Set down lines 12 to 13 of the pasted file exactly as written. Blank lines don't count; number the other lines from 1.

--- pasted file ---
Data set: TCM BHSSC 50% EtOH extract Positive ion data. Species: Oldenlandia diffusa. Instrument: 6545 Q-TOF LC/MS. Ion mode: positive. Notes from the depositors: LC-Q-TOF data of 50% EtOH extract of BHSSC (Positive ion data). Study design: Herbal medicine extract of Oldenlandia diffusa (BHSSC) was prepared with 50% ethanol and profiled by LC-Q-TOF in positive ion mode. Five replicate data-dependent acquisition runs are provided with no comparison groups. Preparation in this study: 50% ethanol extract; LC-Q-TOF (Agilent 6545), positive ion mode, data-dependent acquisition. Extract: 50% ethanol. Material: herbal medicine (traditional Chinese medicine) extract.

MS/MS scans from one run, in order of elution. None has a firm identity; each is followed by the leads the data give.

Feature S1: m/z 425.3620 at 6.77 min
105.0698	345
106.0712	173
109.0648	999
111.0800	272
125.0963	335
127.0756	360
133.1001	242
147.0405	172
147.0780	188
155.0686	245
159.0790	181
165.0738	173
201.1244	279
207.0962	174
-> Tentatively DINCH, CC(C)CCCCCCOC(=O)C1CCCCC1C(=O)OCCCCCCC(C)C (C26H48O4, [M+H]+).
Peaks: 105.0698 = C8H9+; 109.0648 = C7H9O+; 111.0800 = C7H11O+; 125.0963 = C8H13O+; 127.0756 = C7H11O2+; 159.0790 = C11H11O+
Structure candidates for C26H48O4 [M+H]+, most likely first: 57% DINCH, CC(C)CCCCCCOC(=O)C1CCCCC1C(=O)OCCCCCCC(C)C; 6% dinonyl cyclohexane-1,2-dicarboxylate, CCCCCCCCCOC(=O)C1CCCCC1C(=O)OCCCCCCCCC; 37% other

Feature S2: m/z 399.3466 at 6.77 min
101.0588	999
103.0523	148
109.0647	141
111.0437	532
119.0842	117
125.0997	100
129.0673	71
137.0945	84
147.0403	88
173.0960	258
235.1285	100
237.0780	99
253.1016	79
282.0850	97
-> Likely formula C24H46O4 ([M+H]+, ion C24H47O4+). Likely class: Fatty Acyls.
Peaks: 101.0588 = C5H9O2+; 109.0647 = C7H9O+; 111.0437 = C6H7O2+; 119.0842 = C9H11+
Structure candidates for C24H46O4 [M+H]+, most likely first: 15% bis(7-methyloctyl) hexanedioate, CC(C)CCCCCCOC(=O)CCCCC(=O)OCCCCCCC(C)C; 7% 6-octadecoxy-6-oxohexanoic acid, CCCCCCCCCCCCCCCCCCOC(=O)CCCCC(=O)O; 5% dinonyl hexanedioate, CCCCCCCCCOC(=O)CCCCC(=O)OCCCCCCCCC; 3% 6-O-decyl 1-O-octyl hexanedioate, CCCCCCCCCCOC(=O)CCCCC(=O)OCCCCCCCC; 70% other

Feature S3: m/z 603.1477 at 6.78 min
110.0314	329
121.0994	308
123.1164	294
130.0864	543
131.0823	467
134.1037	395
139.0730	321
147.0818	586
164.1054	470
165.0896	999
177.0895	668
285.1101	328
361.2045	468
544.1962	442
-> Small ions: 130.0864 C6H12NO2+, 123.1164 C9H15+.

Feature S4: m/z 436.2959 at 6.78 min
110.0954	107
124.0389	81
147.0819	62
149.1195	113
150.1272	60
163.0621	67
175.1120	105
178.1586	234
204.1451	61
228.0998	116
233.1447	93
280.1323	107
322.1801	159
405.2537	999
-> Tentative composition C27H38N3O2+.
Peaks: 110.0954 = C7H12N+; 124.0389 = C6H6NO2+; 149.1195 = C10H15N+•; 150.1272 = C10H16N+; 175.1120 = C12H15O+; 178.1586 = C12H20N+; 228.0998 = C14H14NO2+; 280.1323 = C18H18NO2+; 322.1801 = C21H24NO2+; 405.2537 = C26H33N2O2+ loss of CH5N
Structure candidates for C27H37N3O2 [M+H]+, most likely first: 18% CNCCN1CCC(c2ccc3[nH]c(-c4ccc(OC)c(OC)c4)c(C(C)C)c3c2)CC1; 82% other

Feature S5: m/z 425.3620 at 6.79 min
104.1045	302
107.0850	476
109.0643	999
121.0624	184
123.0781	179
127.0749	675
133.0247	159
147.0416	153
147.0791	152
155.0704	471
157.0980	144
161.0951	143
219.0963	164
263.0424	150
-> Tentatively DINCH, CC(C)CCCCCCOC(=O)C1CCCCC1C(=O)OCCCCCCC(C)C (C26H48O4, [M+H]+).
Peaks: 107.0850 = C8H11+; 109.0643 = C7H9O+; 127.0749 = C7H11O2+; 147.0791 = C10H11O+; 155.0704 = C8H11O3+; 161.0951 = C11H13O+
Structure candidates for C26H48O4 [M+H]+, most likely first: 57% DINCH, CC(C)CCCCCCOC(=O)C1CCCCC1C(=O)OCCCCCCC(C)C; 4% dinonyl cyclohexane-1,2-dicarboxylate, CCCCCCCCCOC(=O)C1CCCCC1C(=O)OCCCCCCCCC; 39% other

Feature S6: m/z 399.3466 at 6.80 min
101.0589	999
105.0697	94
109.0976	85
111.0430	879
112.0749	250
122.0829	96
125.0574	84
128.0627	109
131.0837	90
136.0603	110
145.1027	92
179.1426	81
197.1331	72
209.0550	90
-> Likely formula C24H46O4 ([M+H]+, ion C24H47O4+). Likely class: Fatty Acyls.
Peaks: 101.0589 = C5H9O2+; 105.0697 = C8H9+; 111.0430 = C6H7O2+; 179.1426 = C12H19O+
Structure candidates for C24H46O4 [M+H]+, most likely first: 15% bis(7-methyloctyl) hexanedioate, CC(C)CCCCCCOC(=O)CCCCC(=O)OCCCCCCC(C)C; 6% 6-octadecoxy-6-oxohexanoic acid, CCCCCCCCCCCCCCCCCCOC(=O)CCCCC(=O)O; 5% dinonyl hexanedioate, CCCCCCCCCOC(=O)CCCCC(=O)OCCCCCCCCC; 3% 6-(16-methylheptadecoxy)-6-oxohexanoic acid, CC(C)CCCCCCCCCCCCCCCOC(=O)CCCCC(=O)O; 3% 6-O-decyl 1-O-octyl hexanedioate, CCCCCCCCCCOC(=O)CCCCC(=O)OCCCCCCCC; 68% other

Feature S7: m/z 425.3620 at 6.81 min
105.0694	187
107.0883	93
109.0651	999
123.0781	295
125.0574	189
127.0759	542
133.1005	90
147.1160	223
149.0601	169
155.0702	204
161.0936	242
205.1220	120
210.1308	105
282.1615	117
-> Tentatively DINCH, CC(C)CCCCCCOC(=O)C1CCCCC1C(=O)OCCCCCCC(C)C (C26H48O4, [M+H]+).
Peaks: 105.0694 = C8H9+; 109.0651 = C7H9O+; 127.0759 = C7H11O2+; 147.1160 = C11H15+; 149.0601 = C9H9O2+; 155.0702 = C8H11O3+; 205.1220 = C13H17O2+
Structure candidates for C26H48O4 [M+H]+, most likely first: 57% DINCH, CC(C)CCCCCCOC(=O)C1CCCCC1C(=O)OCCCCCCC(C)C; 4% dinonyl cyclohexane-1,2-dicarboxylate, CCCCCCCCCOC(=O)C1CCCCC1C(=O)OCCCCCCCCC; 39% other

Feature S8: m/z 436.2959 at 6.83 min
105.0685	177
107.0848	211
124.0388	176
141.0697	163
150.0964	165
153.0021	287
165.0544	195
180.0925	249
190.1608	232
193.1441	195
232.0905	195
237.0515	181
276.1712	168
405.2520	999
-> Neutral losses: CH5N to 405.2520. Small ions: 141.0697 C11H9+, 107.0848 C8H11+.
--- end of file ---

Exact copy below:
147.0780	188
155.0686	245